Young people are still the most financially vulnerable age group in Britain despite often doing the right thing when it comes to their money, according to a new report.
People aged 18 to 30 are more likely to be savers than any other age group yet are still the most affected by the cost of living crisis, the research from the cross-party think tank Demos found.
"Despite the criticism that young people often face, regularly accused of spending too much money on coffees and avocados and not being financially prudent, our new research shows just how much young people are trying to look after their finances and save for the future - more so than any other age group," said Ben Glover, lead author of the 'Bouncing Back' report.
"But amid a cost of living crisis they still face the greatest uphill battle, with the highest spending on essentials, a lack of support and a system that doesn't work for them.
"It's time for the government, policymakers and financial institutions to urgently work together to help boost young people's financial wellbeing and prospects after the pandemic."
The report found that almost three-quarters of young people (72%) see the sense in saving for the future, but nearly half (47%) of those questioned had "low financial resilience", meaning they have too much debt or little capacity to pay bills in the event of a financial shock.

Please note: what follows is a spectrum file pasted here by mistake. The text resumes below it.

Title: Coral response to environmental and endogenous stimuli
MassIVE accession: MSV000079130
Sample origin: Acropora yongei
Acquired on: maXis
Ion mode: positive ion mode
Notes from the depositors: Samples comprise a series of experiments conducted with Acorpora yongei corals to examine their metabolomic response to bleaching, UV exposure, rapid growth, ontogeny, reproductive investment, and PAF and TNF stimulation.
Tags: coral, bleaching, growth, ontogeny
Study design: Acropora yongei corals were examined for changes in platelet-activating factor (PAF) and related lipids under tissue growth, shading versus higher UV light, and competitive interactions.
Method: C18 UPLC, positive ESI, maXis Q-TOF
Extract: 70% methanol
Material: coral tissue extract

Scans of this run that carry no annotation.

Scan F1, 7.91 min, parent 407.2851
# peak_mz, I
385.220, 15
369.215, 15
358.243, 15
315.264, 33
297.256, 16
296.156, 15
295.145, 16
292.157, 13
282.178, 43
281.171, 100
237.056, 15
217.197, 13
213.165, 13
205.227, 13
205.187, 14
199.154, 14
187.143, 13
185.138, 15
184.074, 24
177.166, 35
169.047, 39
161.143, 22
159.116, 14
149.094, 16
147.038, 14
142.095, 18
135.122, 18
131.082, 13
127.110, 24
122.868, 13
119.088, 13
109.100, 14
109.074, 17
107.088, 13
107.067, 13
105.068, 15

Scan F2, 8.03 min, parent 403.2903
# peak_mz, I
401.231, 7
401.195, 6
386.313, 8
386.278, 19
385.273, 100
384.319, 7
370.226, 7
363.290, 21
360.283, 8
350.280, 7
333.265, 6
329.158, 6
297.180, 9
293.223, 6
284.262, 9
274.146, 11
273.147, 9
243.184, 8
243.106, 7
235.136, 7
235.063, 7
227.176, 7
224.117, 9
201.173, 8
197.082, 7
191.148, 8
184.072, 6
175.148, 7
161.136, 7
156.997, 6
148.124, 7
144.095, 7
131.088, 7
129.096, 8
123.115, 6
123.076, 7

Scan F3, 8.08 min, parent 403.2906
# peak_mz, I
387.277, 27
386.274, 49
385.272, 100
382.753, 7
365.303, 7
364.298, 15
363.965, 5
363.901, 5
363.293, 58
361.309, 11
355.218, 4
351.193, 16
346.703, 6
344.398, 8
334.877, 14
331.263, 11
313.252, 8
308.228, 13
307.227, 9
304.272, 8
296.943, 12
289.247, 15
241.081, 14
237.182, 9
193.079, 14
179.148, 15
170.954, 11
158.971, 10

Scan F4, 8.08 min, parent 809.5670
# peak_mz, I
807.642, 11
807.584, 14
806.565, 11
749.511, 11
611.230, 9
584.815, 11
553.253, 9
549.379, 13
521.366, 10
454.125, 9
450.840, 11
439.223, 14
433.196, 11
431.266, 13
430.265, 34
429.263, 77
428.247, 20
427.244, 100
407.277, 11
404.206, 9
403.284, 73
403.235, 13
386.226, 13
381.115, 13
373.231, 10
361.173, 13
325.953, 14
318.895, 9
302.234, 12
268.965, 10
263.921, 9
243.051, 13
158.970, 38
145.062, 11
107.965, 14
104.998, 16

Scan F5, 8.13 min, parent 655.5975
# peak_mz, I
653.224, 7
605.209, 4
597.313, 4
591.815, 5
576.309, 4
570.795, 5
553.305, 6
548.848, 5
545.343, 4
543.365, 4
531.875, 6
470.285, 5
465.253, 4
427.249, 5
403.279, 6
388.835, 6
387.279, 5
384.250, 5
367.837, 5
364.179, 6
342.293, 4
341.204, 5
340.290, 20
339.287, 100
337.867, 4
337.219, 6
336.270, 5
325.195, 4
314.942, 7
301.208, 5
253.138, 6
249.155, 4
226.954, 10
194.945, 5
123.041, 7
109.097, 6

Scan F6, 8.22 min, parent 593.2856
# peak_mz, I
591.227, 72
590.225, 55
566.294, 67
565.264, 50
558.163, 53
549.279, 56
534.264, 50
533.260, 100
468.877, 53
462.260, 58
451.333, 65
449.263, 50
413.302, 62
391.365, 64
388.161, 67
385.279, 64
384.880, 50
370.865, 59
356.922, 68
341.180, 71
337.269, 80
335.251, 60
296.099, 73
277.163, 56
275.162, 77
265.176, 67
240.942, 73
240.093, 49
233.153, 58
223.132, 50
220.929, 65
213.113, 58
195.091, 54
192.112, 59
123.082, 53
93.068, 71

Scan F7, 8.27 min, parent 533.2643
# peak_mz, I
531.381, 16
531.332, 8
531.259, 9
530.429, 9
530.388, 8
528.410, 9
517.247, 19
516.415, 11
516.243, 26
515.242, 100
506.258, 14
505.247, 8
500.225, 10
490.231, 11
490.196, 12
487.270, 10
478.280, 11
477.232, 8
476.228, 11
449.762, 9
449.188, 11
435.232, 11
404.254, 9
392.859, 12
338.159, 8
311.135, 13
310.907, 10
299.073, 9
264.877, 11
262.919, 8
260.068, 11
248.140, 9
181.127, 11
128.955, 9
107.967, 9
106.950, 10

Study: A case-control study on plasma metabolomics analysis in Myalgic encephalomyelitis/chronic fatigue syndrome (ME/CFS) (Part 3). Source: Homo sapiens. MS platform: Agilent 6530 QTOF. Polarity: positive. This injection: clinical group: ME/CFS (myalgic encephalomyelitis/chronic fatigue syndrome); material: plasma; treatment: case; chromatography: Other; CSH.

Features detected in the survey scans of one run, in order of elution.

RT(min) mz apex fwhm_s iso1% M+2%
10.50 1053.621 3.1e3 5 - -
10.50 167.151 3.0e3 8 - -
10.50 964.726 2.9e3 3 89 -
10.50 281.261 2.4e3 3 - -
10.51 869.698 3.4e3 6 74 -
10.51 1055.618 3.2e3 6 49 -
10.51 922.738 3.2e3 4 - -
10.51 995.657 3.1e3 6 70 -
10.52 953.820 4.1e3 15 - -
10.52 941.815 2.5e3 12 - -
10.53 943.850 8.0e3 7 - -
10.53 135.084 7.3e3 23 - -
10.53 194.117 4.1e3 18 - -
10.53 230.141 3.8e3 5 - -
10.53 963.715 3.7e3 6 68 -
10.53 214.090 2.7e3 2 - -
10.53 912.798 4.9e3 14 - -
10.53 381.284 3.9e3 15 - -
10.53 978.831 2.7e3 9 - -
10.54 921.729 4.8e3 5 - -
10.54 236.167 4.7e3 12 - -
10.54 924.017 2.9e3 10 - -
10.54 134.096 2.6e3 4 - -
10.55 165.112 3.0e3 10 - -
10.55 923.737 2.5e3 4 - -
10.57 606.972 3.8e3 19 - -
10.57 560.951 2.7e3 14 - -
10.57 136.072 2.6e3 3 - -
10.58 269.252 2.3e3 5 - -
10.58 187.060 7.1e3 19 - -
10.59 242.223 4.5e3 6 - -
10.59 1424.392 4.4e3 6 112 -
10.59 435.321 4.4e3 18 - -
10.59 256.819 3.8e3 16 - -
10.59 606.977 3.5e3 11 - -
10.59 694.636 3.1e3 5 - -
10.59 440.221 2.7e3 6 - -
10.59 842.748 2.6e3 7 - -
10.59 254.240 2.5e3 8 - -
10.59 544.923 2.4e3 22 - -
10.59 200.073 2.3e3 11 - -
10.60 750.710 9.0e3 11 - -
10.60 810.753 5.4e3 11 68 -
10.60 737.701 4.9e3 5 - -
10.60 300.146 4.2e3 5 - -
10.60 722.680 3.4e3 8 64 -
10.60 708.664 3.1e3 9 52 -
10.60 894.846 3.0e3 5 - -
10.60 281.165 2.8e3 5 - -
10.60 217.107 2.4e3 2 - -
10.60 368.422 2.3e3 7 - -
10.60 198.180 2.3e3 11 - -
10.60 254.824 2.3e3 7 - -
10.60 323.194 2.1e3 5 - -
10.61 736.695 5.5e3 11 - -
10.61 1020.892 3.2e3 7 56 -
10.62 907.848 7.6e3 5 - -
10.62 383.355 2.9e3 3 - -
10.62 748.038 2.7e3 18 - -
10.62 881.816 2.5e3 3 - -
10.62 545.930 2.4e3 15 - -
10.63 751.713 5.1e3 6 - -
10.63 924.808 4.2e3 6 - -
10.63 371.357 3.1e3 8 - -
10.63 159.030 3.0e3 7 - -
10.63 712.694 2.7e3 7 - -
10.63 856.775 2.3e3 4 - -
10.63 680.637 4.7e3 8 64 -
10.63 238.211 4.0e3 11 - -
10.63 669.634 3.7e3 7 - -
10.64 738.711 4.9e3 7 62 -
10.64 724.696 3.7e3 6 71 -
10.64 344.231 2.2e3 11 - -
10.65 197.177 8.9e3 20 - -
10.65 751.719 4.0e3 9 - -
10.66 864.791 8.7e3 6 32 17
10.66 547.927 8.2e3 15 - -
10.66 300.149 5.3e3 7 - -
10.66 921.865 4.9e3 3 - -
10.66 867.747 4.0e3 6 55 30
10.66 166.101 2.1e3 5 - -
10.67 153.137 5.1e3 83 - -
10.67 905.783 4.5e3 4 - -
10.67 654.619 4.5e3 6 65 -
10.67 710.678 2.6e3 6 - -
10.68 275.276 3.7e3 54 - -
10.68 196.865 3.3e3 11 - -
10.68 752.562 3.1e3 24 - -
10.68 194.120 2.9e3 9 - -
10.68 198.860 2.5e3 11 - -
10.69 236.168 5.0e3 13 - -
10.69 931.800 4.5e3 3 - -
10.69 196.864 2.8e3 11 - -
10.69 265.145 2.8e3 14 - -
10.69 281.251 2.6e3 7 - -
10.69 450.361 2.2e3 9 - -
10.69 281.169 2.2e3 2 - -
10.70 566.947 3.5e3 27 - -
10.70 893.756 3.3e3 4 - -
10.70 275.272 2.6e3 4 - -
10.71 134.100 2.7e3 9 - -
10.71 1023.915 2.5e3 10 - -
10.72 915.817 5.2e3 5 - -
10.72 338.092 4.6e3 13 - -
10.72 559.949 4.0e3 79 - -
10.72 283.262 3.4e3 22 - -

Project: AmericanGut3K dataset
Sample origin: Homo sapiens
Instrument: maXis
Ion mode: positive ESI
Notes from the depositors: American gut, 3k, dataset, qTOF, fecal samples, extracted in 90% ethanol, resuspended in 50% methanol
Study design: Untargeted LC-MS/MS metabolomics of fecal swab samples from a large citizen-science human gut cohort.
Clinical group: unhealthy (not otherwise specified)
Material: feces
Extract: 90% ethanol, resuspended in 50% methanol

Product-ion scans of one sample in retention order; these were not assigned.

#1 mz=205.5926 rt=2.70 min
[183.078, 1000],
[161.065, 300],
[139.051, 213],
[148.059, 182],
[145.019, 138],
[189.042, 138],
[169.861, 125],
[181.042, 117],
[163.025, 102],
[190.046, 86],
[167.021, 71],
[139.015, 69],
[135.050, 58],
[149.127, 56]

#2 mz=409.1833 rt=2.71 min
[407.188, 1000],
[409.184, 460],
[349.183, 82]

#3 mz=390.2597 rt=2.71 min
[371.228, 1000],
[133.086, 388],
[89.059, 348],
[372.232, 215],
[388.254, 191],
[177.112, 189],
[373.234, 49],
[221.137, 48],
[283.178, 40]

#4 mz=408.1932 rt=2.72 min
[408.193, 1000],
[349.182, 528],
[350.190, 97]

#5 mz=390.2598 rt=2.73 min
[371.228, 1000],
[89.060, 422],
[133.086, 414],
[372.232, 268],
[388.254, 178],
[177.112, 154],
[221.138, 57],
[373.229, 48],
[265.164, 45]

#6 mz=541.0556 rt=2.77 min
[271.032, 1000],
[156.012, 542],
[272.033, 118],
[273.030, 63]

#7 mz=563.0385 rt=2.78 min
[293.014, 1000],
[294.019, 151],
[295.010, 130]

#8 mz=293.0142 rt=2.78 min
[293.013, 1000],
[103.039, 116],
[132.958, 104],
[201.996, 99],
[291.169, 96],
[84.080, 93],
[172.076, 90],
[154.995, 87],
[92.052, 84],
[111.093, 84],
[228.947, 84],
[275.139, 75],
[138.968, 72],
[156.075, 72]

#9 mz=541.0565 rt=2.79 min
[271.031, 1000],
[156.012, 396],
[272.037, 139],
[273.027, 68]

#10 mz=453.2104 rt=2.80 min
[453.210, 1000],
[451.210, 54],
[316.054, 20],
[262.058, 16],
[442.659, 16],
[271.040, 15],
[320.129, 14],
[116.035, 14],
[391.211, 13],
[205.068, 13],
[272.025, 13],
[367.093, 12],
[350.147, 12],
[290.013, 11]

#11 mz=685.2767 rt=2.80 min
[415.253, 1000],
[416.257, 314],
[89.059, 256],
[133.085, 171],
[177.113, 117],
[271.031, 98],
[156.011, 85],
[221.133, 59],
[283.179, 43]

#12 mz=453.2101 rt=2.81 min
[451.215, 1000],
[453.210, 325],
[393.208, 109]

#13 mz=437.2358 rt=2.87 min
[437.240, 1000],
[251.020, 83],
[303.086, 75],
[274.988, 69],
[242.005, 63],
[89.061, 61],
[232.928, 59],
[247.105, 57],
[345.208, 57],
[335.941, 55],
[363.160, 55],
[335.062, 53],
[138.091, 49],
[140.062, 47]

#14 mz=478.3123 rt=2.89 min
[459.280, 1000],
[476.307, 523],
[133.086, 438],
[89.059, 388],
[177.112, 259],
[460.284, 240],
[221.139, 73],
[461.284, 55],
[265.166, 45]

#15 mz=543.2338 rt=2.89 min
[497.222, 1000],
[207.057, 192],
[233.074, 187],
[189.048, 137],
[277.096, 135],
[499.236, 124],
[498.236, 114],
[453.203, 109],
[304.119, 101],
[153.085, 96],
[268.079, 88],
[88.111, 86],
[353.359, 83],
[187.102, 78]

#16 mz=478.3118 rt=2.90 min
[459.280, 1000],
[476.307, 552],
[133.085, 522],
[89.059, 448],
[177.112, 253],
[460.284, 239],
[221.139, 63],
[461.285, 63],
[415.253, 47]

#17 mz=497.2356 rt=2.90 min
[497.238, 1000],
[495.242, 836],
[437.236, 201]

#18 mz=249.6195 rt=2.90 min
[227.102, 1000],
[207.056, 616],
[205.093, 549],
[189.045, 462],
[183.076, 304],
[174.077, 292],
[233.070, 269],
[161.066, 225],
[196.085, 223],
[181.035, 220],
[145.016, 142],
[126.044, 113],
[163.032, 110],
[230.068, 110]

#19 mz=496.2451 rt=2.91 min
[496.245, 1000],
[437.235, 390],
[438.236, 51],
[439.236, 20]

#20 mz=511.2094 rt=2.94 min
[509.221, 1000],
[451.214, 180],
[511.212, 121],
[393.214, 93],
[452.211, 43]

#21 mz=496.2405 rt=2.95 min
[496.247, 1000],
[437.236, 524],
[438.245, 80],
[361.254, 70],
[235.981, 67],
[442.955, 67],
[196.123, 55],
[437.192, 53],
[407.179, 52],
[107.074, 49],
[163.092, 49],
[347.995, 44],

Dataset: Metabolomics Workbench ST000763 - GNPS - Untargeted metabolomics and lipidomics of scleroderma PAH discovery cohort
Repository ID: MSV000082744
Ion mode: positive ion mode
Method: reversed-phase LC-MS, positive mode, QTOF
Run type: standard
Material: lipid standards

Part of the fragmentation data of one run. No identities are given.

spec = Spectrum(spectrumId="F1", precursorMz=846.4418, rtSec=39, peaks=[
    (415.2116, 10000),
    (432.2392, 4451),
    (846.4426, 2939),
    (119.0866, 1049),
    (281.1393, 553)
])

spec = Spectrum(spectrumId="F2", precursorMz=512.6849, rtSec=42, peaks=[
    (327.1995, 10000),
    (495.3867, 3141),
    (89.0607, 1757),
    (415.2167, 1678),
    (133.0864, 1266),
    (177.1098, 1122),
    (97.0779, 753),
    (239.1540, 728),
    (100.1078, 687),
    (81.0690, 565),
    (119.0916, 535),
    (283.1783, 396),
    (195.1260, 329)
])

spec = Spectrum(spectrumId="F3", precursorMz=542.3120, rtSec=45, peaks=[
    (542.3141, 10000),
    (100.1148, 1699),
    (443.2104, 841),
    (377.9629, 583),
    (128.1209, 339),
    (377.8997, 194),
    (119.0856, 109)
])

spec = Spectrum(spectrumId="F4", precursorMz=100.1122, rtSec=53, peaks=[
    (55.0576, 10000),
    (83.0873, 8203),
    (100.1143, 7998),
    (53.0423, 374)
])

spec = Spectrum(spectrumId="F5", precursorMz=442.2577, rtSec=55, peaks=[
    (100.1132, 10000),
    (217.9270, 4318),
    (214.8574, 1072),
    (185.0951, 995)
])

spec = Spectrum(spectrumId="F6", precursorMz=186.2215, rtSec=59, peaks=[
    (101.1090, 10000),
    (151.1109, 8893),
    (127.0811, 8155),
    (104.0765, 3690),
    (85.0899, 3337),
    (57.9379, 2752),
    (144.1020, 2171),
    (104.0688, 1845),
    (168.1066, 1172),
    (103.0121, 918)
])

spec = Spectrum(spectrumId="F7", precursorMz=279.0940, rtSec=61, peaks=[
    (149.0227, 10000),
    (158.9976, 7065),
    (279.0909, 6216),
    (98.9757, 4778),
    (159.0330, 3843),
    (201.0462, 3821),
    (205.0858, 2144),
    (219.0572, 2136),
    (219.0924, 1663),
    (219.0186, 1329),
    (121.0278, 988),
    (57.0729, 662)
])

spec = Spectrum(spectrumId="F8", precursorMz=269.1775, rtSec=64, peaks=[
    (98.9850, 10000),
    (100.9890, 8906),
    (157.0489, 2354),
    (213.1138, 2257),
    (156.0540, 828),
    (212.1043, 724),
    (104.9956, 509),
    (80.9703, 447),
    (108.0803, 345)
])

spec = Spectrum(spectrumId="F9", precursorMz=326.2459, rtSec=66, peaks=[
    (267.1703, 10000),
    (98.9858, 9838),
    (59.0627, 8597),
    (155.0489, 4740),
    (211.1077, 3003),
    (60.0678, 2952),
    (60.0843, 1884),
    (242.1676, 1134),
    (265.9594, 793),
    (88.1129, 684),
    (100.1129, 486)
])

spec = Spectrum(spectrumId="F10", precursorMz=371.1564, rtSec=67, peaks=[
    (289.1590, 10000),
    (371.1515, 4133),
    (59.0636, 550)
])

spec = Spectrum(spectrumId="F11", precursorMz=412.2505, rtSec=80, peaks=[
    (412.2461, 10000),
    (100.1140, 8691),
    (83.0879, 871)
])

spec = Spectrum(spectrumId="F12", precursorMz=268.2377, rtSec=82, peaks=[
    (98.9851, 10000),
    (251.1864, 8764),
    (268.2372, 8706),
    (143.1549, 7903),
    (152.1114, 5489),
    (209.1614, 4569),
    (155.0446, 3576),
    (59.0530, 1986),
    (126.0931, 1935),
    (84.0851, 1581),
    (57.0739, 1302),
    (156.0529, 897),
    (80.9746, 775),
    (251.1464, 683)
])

At Northampton market I met 32-year-old Dainis Vanko, who recently launched a picture framing business in the town and is watching the pennies as he prepares for what he hopes will be a busy run-up to Christmas.
"I'm keeping an eye on everything really, especially the cost of energy," he said.
"I like to enjoy life and spend when I have anything spare, but energy bills are going up and that means there's less cash for going out or to spend on your lifestyle.
"It is worrying, especially if the winter is a harsh one this year. I've put everything into my business."
The report also found that young people spend more than twice as much, on average, as older people (51+) on essentials like rent or mortgage and bills, equating to nearly £1,300 more per month.
"It's sobering to see the stark reality of just how many of our young people are struggling simply to pay their bills on time and to build the financial safety net that we all need in a crisis," said Mike Regnier, chief executive of Yorkshire Building Society, which sponsored the research.
"The research really demonstrates the challenges that the increased cost of living is posing for 18 to 30-year-olds.
"Even before the pandemic many young adults were facing a difficult financial situation and the impact of COVID-19 on the economy has only exacerbated this.
"This is an issue that requires attention as a matter of urgency to ensure the serious challenges young people are experiencing around the cost of living crisis, being over-indebted, amassing sufficient savings and receiving a comprehensive financial education are addressed in a meaningful, timely manner."
One of the report's recommendations is that financial education is made mandatory in primary schools before the end of this parliament.